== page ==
According to a very old tradition which cycles are accelerated by internet and that wants people to get rid of their idols with as much energy as they spent to adulate them, there is not a single week without the announce of the death of a technology. The future dead of the week is : RSS (we’ll talk about portails and emails in the upcoming weeks).
Lee Bryant wrote aabout that. A note that said so many sensible things that there is no need to add anything. So I’ll focus on two points that I consider being very important : the very usefulness of RSS and its possible replacement by microblogging tools, embodied for the general public by Her Majesty Twitter
Relying on microblogging success to bury RSS is a nonsense
I think that today everybody has understood that enterprise 2.0 is not web 2.0 and there’s a track record of many years of experimentations that proves it. Moreover, if it was, nobody would be discussing it today. I dont think that twitter will replace RSS on the web, nor it’s the best tool to do that, nor its public success foreshadows an enterprise-wide massive adoption. The high rate of non returning users (some says it’s about 60%) also must make us relativize our favorite chirping bird.
â€¢ RSS helps me agregate a large amount of information (something like 400 feeds) in an “intelligence” process, allowing me to read, keep for later, and treat everything that interest me in an only place.
â€¢ Twitter helps me to see the noise generate by such or such information within my network and know is something went unnoticed, if it’s a week or a strong signal, or valueless noise.
In the other way :
â€¢ RSS made my content available and usable by anyone, for their own use.
â€¢ Twitter helps me to give an information at a given moment (status) or promote an information seen on twitter or elsewhere. But in no way to treat this information.
Comparing RSS and microblogging is (once again) mistaking goals for means.
One thing is sure : all twitter users…use twitter. Directly, using a client, or a third part service. But very few people have used or treated an RSS feed.
Let me explain : twitter is a tool, RSS is a norm or a flow. I read on twitter, I write on twitter. But an RSS is generatid by a blog (or an information source) and read by a tool that can : aggregator, reader, third part service, in order to display or process its content. The proof : any RSS feed can end on twitter…and RSS can be used to read contents from twitter.
I’ll stop the technical considerations here but the fact is that RSS and twitter are “things” that have neither the same nature nor the same purpose. The can be complementary but they are not competitors nor exclude one another by defintion.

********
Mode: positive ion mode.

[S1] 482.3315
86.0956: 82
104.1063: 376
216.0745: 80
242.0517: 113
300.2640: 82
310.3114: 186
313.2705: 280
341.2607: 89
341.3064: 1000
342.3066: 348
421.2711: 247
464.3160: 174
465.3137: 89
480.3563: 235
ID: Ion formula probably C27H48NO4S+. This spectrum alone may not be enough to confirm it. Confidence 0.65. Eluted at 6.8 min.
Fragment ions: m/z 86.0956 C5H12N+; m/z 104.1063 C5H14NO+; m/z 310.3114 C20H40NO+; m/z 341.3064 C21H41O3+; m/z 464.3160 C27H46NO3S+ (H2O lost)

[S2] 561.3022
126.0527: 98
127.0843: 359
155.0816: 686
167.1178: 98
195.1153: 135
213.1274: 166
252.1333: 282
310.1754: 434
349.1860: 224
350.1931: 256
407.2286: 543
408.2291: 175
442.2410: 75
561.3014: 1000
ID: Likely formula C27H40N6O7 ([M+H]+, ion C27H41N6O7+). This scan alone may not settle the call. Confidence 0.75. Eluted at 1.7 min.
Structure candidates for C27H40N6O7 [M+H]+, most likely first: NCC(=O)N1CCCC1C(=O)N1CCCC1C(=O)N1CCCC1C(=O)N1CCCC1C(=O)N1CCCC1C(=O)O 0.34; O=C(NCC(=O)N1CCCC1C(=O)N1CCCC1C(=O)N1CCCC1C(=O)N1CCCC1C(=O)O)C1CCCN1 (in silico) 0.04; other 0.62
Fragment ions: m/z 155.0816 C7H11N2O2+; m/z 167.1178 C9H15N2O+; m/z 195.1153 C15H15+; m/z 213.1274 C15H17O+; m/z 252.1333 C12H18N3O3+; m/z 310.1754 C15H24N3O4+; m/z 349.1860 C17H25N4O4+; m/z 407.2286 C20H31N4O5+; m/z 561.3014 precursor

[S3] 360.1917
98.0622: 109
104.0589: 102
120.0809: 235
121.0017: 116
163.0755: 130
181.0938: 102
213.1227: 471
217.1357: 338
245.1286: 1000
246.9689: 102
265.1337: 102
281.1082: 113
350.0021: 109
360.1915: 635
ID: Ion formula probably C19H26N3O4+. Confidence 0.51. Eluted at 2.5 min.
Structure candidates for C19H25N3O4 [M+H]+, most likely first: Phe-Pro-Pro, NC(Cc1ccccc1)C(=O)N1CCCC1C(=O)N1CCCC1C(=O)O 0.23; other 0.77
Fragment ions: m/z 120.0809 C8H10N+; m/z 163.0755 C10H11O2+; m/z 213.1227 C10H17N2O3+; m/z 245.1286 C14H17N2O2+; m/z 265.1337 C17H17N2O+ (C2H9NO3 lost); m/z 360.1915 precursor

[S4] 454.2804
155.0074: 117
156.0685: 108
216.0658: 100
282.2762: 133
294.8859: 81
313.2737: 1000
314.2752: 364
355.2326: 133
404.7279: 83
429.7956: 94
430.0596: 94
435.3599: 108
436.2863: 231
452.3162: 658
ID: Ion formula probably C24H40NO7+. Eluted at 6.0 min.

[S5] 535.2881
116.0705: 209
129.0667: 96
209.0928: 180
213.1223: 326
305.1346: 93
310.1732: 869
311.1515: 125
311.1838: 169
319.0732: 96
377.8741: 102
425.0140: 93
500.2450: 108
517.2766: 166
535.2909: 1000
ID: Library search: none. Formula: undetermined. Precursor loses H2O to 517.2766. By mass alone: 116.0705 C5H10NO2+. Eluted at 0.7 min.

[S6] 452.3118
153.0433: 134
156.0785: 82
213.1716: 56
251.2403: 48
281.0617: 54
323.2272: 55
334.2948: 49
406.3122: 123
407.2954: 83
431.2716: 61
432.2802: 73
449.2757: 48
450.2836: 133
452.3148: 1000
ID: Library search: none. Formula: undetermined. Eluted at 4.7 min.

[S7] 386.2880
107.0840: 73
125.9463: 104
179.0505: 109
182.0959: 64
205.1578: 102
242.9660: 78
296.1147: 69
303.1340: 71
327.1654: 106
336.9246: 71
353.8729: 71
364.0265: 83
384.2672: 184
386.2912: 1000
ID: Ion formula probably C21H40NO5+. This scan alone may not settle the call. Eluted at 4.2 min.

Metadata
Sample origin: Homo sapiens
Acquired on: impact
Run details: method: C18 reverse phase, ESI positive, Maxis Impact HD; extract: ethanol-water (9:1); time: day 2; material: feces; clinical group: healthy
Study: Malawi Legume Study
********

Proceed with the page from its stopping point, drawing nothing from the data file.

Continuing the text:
Twitter, and microblogging tools in general are an “end”. Information usually stops its way here. RSS is only the form that is taken by information on its way between two platforms.Â Saying RSS = readers is too simplistic.
RSS is not dead. It’s just being born
As said above, RSS is a middleware while microblogging tools are end applications. Saying middleware implies that there is something before (a platform or tool that can generate RSS) and something after (a platform or tool able to read / treat it).
Which applications are, today, able to generate RSS ? Very of the legacy apps present on our intranets can. More, many applications we use online on the intranet are only available as desktop applications within companies and instead of generating RSS feeds they generate… files that are send by email. Tools that may make RSS more populare ar either emerging or underused.
As for applications able to read / use RSS at the end of the chain they are either unexisting or unused…mainly because the lack of apps at the beginning of the chain don’t make them critical. As legacy tools will upgraded and new kind of tools will appear in the corporate toolbox, making more and more thing available through RSS, applications using RSS will become more and more used.
So the enterprise RSS story is only beginning. Later than on the web because of corporate inertia about usages and new tools.
Anyway. I’m not sure this discussion is critical to anyone.